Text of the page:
Filipinos who worked in US bases in Afghanistan stranded in Dubai

Filipinos who worked in US bases in Afghanistan stranded in Dubai
Above, a deserted Bagram US air base after all US and NATO troops left on July 5, 2021. Filipinos employed by contractors for American facilities in Afghanistan are stranded in Dubai, UAE. (AFP)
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Updated 18 July 2021

Filipinos who worked in US bases in Afghanistan stranded in Dubai

Filipinos who worked in US bases in Afghanistan stranded in Dubai
  • More than 200 stuck after Philippines banned commercial flights from UAE due to COVID-19
  • ‘Wanting to be back with our families, but not being able to travel, is very difficult,’ worker tells Arab News

DUBAI: More than 200 Overseas Filipino Workers (OFWs) who were deployed in US bases in Afghanistan are now stranded in Dubai.

As many as 2,000 Filipinos were deployed by international contractors inside American and NATO military facilities at the start of 2021, but were gradually sent home after President Joe Biden decided to withdraw US forces from Afghanistan.

Most of them managed to return to the Philippines, but those who belonged to the last batches that were moved to Dubai after the US withdrawal from Afghanistan became stranded after the Philippines banned commercial flights from the UAE in May.

Contractors usually hire Filipinos and other nationalities for certain skillsets required in overseas US military facilities, such those in Afghanistan and previously Iraq, wherein the deployment of Americans is considered risky. Non-US nationals are willing to take on the risk for higher pay.

The travel restriction, which was expected to end on July 15, was extended last week until the end of the month, affecting travelers from the UAE, India, Pakistan, Bangladesh, Sri Lanka, Nepal and Oman.

Several of the countries on the travel ban are where cases of the Delta variant of COVID-19 have been rampant.

In an earlier briefing, presidential spokesman Harry Roque Jr. said the Philippines’ Inter-Agency Task Force (IATF) on COVID-19 extended the “travel restrictions currently in place until the end of the month.”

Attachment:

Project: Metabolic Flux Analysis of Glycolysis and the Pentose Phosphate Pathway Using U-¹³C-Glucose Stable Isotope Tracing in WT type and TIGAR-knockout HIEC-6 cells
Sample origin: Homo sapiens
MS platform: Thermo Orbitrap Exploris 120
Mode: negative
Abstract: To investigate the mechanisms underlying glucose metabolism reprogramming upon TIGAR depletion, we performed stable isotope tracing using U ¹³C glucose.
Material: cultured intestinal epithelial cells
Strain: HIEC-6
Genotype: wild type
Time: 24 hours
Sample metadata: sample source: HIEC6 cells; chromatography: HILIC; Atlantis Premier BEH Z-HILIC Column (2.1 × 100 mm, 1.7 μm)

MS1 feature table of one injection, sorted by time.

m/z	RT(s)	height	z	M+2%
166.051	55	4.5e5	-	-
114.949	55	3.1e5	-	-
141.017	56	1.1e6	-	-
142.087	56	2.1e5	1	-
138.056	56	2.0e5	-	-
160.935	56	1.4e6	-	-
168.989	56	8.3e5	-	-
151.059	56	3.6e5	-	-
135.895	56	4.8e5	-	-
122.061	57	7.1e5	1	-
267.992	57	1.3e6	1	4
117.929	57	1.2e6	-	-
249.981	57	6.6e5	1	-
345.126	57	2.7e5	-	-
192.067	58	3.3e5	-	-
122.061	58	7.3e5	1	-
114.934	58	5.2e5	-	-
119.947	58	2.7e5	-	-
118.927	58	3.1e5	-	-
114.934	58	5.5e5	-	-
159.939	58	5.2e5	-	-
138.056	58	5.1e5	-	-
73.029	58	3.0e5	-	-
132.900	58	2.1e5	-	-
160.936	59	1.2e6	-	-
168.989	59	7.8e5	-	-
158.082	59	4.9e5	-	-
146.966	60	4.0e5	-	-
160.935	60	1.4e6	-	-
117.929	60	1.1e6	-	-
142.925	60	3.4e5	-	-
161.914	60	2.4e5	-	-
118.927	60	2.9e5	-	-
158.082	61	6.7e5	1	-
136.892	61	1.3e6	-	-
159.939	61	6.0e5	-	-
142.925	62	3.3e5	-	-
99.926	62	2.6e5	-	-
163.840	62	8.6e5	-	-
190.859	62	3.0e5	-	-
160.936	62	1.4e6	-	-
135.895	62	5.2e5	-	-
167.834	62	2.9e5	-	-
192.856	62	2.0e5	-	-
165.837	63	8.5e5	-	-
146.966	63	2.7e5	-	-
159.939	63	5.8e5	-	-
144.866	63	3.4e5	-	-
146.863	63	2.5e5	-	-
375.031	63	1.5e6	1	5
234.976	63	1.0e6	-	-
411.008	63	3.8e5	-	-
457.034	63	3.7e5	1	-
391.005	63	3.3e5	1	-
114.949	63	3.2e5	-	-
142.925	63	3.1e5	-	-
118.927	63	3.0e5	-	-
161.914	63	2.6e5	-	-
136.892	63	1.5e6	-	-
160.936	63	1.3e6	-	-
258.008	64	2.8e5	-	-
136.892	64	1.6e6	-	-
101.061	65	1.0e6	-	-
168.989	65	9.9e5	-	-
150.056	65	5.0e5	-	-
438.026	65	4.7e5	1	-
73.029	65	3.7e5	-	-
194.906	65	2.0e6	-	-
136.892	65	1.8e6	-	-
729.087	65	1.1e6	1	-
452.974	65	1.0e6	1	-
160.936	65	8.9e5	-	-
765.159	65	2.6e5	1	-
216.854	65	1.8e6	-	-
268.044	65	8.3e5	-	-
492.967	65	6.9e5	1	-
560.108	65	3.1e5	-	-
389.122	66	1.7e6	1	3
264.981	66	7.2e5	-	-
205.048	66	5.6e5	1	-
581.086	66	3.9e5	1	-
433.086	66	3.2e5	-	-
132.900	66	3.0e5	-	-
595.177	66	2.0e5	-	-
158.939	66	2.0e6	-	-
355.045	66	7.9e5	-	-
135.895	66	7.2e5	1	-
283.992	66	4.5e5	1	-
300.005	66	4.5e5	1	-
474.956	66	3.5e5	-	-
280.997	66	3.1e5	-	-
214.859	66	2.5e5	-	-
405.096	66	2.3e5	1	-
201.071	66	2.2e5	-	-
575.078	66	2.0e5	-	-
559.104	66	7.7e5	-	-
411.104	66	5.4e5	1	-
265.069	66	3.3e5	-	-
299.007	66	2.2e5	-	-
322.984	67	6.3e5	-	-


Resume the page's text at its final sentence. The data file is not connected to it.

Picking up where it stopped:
He added: “The technical working group of IATF has been directed to review protocols and recommend testing and quarantine procedures for travelers from the seven countries which are considered as high risk (for the Delta variant).”

Rechie Antegra, 34, who was deployed as a travel specialist by a US contractor at Bagram airbase in Afghanistan for 11 years, told Arab News: “I’ve been stranded here in Dubai for about a month already, but some have been here longer — about two to three months.”

He added: “I’m lucky since the company I worked for (in Bagram) continues to shoulder food and hotel expenses plus the visa costs for me and 11 of my officemates. Others (who were deployed in Afghanistan) are in a more difficult situation.”

Antegra said those who have been waiting for commercial flights to resume, without support from their previous employers, are running out of funds as they have to pay for their own daily expenses.

Migrant labor expert Emmanuel S. Geslani told Arab News that the OFWs from Afghanistan who are stuck in Dubai are unsure whom to approach for possible inclusion in government repatriation flights since they were not employed in the UAE in the first place.

There will be two more repatriation flights this month — on July 27 and July 30 — after two special flights earlier.

UAE-based Filipino workers have been clamoring for regular passenger flights to resume, especially those who have lost their jobs or finished their contracts and are staying in the country without residency papers.

“I doubt if any of the officials from the consulate (in Dubai) or embassy (in Abu Dhabi) are helping,” Geslani said.

“These OFWs tell me that whatever money they saved while working in Afghanistan is being depleted fast with their continued stay in Dubai,” he added.

“Some of my officemates have tried to avail of the repatriation flights. With about 3,500 workers from the UAE who’ve signed, we don’t even know if we can be included,” Antegra meanwhile said.

“The burden of being away from home and wanting to be back with our families, but not being able to travel, is very difficult.”